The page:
Use a circle to address a specific incident. First, think of an example of harm such as an assault that people in your group could possibly experience. Describe the important background information that you will all need to know about the incident.

Next, think of the people involved and affected. In addition to the person(s) harmed and the person(s) who harmed, think of the family members, friends, and community people who were somehow affected. From this list of people, assign different roles for people to act out.

Here is one EXAMPLE to help think about how to deal with an incident for which a young person is responsible for committing the act of harm.

INCIDENT: One high school youth has severely beaten another high school youth to the point where the youth who was beaten will have partly deformed facial features for the rest of his life.

BACKGROUND KNOWLEDGE: The high school youth who committed the act of violence has an alcoholic father who beats him. Add other background details that might reflect your own particular community. Feel free to spontaneously improvise details during the role play.

CAST of CHARACTERS: If possible have at least the youth, their parents or guardians, two discussion facilitators, a high school teacher, and a neighbor. Other case members could includes siblings of the youth or classmates of the youth.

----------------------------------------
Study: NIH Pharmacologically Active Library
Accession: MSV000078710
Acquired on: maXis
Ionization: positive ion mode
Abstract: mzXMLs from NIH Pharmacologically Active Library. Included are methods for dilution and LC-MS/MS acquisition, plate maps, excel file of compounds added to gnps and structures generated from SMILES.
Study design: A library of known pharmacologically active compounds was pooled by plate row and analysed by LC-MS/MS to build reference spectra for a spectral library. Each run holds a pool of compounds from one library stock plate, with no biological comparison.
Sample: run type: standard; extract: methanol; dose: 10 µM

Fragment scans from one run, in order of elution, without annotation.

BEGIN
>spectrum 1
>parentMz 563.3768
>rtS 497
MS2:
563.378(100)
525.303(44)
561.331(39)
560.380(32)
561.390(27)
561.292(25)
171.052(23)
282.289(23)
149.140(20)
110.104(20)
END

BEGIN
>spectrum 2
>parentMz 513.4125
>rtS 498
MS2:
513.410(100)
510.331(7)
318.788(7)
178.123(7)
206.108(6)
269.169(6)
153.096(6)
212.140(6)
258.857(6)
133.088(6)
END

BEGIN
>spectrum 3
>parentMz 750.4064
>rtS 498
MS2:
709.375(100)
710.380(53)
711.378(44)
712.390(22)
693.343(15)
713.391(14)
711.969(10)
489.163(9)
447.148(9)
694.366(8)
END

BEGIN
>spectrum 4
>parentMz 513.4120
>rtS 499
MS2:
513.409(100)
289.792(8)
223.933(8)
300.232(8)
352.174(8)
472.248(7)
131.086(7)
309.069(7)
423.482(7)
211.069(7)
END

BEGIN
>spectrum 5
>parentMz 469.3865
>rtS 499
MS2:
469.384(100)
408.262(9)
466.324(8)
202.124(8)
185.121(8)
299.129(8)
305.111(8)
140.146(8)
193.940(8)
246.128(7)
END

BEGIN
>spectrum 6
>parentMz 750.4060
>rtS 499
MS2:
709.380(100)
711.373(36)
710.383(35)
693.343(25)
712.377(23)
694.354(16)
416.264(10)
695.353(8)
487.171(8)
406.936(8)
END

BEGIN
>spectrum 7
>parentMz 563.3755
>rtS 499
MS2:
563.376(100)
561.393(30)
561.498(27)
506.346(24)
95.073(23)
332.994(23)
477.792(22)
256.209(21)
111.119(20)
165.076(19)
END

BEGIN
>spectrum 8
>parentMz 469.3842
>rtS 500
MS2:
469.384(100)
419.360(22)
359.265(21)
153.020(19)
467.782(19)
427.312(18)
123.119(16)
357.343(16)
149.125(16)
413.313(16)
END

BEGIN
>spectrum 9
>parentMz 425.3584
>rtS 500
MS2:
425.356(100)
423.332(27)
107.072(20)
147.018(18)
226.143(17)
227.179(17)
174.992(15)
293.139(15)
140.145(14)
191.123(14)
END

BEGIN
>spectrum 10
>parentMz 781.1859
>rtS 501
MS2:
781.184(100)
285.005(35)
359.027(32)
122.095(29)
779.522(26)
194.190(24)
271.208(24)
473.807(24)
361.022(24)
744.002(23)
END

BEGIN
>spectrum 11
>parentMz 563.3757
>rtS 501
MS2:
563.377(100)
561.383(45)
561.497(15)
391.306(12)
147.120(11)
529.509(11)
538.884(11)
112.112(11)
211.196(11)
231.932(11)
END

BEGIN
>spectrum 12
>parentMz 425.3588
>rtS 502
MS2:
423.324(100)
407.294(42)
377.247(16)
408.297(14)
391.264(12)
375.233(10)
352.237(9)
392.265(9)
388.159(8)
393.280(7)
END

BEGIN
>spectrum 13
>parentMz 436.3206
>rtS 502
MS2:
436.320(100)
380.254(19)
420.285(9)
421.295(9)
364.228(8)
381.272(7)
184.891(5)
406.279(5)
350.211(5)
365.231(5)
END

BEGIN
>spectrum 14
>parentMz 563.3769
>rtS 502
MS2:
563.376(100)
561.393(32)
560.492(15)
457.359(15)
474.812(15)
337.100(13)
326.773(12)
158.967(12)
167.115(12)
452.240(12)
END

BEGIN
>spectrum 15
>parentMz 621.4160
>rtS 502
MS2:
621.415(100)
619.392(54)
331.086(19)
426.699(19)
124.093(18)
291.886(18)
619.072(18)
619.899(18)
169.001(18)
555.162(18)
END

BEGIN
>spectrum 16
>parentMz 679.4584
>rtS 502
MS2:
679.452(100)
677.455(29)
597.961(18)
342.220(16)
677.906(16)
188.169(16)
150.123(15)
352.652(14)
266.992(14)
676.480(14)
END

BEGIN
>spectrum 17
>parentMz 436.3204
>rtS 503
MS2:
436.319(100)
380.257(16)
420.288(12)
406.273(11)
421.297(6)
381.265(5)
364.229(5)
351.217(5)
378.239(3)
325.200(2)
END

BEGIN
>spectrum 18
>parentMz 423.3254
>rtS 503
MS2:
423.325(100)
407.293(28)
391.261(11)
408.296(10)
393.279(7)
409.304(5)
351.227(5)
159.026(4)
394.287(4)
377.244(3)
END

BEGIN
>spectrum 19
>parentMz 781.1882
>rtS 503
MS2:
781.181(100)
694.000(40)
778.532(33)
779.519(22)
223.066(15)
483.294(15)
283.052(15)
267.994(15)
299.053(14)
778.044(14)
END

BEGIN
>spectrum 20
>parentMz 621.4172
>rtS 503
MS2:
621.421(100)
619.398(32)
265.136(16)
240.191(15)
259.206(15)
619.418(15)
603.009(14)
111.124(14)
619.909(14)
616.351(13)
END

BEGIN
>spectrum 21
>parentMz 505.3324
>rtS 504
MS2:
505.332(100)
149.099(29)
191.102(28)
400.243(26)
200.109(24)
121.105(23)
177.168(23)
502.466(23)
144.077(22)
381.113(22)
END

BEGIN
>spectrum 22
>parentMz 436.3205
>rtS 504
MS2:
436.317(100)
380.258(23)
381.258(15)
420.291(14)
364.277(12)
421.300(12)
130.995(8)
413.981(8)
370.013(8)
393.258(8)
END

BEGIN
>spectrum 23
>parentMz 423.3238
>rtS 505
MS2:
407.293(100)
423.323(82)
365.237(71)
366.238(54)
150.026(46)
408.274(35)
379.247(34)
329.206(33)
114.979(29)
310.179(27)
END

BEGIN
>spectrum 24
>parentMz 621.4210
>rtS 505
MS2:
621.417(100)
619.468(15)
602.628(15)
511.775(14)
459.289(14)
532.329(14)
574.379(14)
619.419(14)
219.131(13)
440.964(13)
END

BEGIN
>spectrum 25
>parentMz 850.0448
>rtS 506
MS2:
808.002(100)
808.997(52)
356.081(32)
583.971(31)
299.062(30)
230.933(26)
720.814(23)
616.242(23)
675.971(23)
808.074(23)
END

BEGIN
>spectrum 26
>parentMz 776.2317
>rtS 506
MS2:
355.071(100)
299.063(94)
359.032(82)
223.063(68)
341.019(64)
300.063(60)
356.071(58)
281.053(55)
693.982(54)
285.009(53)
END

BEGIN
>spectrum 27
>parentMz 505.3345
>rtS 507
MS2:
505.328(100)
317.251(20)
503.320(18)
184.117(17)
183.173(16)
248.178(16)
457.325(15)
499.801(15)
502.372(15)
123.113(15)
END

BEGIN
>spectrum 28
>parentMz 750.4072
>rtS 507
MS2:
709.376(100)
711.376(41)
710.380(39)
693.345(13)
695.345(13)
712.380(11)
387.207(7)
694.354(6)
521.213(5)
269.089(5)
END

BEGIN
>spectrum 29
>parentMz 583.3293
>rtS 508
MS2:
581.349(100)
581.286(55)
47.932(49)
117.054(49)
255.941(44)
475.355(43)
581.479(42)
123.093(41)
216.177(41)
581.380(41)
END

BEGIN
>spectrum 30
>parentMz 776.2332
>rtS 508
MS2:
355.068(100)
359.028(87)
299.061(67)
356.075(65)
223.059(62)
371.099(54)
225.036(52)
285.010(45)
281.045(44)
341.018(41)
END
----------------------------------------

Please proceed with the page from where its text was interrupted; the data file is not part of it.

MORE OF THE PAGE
After you have taken the necessary steps to develop a situation and case of characters, follow this circle process:

  • Sit in chairs arranged in a circle.
  • Use a talking piece that can be held in your hands and passed from one person to another. This talking piece shows who is speaking. Only one person speaks at a time. The talking piece passes around the circle from one person to another so that all have an opportunity to speak if they want to.
  • The facilitators will the lead the group through a discussion highlighting the following questions:
  1. What values or principles should guide our circle as we discuss both what happened and how we plan to address it?
  2. What happened? How were you affect by what occurred?
  3. As much as possible, what can we do to repair the harm that has been done?
  4. What can we do to prevent future forms of harm in our community?

*Note: For some of these questions, the talking piece may need to go around the circle more than once.

When the circle has arrived at its final resolutions, step out of character and discuss the experience. What did you like? What didn’t you like? Do you think circles are a potentially effective way of addressing harm? Why or why not?